Saw spin-off is a decent police story with TONS of gore.
Based on 5 reviews
Based on 23 reviews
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A Lot or a Little?
The parents' guide to what's in this movie.
What Parents Need to Know
Parents need to know that Spiral (formerly titled Spiral: From the Book of Saw) is the ninth movie in the Saw horror franchise. It's a spin-off rather than a sequel; it focuses on a new character, Detective Zeke Banks (Chris Rock), as he tries to catch a possible Jigsaw copycat killer. Violence and gore are extremely strong, with torture scenes, body parts ripped off, faces burned, blood drained, an electrocution, flesh skinned and sliced up with broken glass, a body decimated by a moving train, and more. A woman is the victim of one torturous machine. There are also guns and shooting, dead animals, and jump scares. Language is likewise extremely strong, with constant uses of "f--k," plus "motherf----r," "s--t," the "N" word, and more. There's some sex-related dialogue (largely about marriage and infidelity). A character snorts cocaine in a brief shot, characters pay a visit to a meth dealer, meth is discussed, and someone smokes a cigarette.
This Movie Spirals Out of Control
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Decent saw film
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What's the Story?
In SPIRAL, police detective Zeke Banks (Chris Rock) -- son of the legendary Captain Marcus Banks (Samuel L. Jackson) -- has endured years of hate and harassment in his New York precinct for turning in a dirty cop. After an undercover job goes wrong, the current captain (Marisol Nichols) assigns Banks a rookie partner, William Schenk (Max Minghella). Their first assignment is to check out the decimated body of a man who was hit by a train. They discover that the body belongs to one of their colleagues, a friend of Zeke's. Before long, another cop dies, the victim of a brutal torture machine. Soon they start getting messages and packages filled with body parts, which is reminiscent of the Jigsaw killer. Can Zeke solve the puzzle before more cops die?
Is It Any Good?
The expected gimmicky torture/gore scenes in this Saw spin-off seem a little out of place in what's otherwise a decently moody, intense police story. The ninth movie in a series that left off in 2017 with Jigsaw, Spiral is, like the original 2004 Saw, a gore/horror film on the surface and a murder mystery at heart. It's more than just another sequel that copies the formula. It actually evokes David Fincher's Seven or Zodiac more than it does any of the previous Saw movies, with its hardened, veteran detective, fresh-faced rookie, and brutal crimes.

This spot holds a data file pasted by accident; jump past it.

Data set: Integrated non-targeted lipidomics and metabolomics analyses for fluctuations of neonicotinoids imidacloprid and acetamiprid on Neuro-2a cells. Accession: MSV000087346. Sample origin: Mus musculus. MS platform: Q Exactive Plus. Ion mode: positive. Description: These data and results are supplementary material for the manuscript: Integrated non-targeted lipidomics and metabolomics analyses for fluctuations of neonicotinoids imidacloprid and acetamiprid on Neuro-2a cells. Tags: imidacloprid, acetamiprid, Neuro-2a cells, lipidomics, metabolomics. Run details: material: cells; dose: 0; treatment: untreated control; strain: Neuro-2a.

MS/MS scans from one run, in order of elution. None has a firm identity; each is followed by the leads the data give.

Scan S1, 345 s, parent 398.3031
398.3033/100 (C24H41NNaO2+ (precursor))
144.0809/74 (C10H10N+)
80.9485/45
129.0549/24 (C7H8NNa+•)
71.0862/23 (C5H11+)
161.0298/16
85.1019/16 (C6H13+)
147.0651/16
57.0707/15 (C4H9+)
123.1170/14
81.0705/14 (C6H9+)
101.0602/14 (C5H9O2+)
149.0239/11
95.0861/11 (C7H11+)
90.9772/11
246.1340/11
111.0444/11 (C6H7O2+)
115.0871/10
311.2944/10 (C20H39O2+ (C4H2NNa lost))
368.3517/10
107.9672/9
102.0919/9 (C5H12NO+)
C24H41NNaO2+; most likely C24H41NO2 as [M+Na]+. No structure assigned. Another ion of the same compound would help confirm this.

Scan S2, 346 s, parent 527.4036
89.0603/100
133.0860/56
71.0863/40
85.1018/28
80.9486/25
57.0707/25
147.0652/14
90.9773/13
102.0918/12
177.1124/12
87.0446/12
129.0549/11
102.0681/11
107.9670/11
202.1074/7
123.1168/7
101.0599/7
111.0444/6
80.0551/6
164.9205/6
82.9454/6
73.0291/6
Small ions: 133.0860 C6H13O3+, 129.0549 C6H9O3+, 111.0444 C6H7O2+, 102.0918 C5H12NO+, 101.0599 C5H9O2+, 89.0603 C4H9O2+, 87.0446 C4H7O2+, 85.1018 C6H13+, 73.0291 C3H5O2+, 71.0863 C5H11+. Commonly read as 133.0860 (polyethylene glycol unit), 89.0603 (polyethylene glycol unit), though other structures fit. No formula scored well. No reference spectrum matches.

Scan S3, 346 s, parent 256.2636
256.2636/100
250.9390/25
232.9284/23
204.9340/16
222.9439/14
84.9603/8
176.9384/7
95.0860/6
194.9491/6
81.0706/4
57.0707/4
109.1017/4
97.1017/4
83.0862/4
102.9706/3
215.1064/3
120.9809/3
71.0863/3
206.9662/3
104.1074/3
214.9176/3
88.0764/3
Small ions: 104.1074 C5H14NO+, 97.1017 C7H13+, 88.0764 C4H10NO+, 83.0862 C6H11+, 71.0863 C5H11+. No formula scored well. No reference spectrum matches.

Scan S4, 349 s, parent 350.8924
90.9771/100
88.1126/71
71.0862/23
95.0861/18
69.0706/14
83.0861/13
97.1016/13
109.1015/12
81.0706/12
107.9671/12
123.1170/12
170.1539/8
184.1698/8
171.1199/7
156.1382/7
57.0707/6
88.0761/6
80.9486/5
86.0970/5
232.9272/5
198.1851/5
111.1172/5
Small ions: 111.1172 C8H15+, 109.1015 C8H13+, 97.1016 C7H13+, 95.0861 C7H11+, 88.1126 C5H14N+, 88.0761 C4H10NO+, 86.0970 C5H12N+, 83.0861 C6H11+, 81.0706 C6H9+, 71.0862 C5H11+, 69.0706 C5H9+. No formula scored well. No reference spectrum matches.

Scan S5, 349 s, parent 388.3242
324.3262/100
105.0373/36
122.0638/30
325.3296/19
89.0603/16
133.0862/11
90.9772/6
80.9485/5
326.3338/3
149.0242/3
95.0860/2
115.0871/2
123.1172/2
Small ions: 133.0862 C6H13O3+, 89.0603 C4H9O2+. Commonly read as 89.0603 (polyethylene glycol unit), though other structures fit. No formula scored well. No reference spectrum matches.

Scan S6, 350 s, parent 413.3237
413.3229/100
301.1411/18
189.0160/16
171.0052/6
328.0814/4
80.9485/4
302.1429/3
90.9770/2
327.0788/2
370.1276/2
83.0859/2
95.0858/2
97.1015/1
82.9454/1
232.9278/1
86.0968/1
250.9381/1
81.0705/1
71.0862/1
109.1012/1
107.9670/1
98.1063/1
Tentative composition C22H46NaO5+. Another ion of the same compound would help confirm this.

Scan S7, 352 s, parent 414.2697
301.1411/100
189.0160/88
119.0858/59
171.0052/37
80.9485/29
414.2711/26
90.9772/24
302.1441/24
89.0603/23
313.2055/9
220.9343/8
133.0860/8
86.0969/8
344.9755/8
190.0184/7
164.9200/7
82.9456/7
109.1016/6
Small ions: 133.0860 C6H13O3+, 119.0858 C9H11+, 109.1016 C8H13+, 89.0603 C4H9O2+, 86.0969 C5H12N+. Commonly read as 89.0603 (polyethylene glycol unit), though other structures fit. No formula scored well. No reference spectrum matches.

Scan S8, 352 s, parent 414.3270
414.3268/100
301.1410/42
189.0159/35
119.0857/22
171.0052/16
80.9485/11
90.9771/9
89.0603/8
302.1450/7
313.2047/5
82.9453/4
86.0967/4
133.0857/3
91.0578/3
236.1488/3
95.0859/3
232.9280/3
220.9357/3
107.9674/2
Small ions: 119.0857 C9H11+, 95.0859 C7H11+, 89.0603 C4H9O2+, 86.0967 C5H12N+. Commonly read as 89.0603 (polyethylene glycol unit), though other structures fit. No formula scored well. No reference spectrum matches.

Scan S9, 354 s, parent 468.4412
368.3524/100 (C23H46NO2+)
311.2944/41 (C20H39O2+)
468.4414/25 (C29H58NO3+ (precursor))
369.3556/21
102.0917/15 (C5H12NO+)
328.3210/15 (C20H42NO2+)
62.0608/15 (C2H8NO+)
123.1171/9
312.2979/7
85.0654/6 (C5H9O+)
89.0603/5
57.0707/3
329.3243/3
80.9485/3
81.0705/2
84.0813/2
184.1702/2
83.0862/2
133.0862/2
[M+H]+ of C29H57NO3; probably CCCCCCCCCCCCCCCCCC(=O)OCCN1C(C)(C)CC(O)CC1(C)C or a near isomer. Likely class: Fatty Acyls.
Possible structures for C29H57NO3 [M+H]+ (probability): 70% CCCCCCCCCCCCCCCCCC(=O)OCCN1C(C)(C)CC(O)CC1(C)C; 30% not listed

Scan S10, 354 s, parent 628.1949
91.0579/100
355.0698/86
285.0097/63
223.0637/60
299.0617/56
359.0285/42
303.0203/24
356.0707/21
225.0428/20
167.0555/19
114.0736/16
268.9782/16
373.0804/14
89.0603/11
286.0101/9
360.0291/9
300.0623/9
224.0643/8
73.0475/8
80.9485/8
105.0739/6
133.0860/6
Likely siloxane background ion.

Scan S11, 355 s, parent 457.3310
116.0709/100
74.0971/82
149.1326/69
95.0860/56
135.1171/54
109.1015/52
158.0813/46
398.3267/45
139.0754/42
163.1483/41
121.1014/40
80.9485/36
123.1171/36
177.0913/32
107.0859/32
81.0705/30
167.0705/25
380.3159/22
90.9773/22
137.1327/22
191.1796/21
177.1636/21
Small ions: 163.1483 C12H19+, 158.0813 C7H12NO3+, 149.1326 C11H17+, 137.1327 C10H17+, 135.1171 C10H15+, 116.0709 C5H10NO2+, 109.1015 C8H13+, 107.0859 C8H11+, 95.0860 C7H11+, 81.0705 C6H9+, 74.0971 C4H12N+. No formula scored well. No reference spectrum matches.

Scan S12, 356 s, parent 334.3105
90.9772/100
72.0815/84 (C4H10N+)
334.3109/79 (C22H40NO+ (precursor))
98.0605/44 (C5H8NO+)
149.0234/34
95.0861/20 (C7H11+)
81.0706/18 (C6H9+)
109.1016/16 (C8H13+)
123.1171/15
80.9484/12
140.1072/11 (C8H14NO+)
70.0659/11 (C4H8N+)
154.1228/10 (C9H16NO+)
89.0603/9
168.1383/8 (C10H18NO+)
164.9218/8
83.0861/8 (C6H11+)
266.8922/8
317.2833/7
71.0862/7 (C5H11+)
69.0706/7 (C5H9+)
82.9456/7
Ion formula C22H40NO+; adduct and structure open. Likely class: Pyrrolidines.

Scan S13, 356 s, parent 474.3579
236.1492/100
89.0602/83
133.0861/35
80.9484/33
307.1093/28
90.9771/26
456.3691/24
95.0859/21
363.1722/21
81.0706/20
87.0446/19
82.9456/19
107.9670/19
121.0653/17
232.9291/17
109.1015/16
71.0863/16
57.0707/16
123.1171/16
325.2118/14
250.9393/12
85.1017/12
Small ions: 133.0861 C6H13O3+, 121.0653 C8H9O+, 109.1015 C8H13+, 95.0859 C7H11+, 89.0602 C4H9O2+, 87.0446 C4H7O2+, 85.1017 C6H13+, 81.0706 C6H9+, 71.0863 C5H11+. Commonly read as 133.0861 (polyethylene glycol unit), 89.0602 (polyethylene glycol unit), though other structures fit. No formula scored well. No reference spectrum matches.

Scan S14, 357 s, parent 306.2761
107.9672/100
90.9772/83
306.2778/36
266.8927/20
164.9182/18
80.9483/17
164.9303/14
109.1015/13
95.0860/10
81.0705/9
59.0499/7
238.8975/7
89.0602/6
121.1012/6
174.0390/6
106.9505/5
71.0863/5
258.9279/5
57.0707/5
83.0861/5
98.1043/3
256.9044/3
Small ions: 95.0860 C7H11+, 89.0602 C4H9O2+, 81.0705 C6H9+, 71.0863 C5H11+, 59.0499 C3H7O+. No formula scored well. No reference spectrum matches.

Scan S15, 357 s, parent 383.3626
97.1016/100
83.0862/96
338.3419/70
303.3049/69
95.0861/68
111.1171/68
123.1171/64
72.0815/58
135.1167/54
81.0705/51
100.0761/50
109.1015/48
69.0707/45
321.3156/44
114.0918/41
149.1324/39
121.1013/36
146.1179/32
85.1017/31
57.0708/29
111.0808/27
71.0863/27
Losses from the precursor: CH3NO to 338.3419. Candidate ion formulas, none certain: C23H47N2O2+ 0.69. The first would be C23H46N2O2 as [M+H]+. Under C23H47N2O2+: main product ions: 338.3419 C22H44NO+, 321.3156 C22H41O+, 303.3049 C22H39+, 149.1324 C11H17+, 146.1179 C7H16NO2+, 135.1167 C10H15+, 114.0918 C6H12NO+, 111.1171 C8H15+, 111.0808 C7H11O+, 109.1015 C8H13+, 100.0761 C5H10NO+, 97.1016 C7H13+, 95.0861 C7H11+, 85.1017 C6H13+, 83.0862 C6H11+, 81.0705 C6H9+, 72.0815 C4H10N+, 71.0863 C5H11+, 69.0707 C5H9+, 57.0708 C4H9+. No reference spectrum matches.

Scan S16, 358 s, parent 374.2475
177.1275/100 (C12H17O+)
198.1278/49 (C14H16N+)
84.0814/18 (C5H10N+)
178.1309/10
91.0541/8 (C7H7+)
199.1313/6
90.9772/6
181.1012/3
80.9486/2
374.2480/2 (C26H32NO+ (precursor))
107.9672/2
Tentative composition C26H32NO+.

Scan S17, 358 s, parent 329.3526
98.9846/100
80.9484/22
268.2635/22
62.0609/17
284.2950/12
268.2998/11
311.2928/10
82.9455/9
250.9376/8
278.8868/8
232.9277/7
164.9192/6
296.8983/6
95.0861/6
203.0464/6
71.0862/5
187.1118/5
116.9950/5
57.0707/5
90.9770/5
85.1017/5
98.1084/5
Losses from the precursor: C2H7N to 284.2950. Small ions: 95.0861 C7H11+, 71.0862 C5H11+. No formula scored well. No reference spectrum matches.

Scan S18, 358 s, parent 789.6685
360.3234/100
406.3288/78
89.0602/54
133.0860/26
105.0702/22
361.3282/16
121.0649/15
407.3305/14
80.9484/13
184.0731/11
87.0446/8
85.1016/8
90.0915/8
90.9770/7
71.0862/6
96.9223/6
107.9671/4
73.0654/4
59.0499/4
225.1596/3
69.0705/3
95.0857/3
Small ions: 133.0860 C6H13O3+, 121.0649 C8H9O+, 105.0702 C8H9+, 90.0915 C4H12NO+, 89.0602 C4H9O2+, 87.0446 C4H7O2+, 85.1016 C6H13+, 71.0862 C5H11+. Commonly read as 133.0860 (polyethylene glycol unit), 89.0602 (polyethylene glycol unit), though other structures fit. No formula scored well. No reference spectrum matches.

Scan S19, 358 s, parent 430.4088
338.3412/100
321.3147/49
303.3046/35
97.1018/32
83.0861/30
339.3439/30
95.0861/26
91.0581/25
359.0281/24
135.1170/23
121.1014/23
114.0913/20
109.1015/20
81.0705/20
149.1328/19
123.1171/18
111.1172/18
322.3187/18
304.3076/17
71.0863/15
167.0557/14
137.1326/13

The movie creates a potent big-city vibe, dense and heightened, but not without moments of familiarity and comfort. In his role, Rock offers an impressive, modulated performance, finding ways to slip his persona into the character with a few funny jabs here and there. But he remains rooted in Zeke's real pain and moral dilemma. It's too bad that director Darren Lynn Bousman -- who also helmed Saw II, Saw III, and Saw IV -- misses a chance to connect Black characters with police corruption in a meaningful way, and the movie's torture sequences almost seem like asides; they could be cut down (or out altogether) and the story wouldn't suffer. They also create a flaw that provides an early clue to the final reveal. But thanks to Rock and the movie's atmosphere, Spiral actually works in a roundabout way.
Talk to Your Kids About ...
Families can talk about Spiral's violence. How did the intensely gory sequences affect you? Do you think they really need to be included? Why, or why not?
What's the appeal of horror movies? Why do people sometimes like being scared?
Did you notice any positive representation in Spiral? What about characters who could be considered role models?
Have you ever tried to do the right thing but faced some sort of repercussion for it?
How does this movie compare to the others in the Saw franchise? Is it more of the same? Does it go in a fresh direction?
- In theaters: May 14, 2021
- On DVD or streaming: July 20, 2021
- Cast: Chris Rock, Samuel L. Jackson, Marisol Nichols, Max Minghella
- Director: Darren Lynn Bousman
- Studio: Lionsgate
- Genre: Horror
- Run time: 93 minutes
- MPAA rating: R
- MPAA explanation: sequences of grisly bloody violence and torture, pervasive language, some sexual references and brief drug use
- Last updated: January 2, 2023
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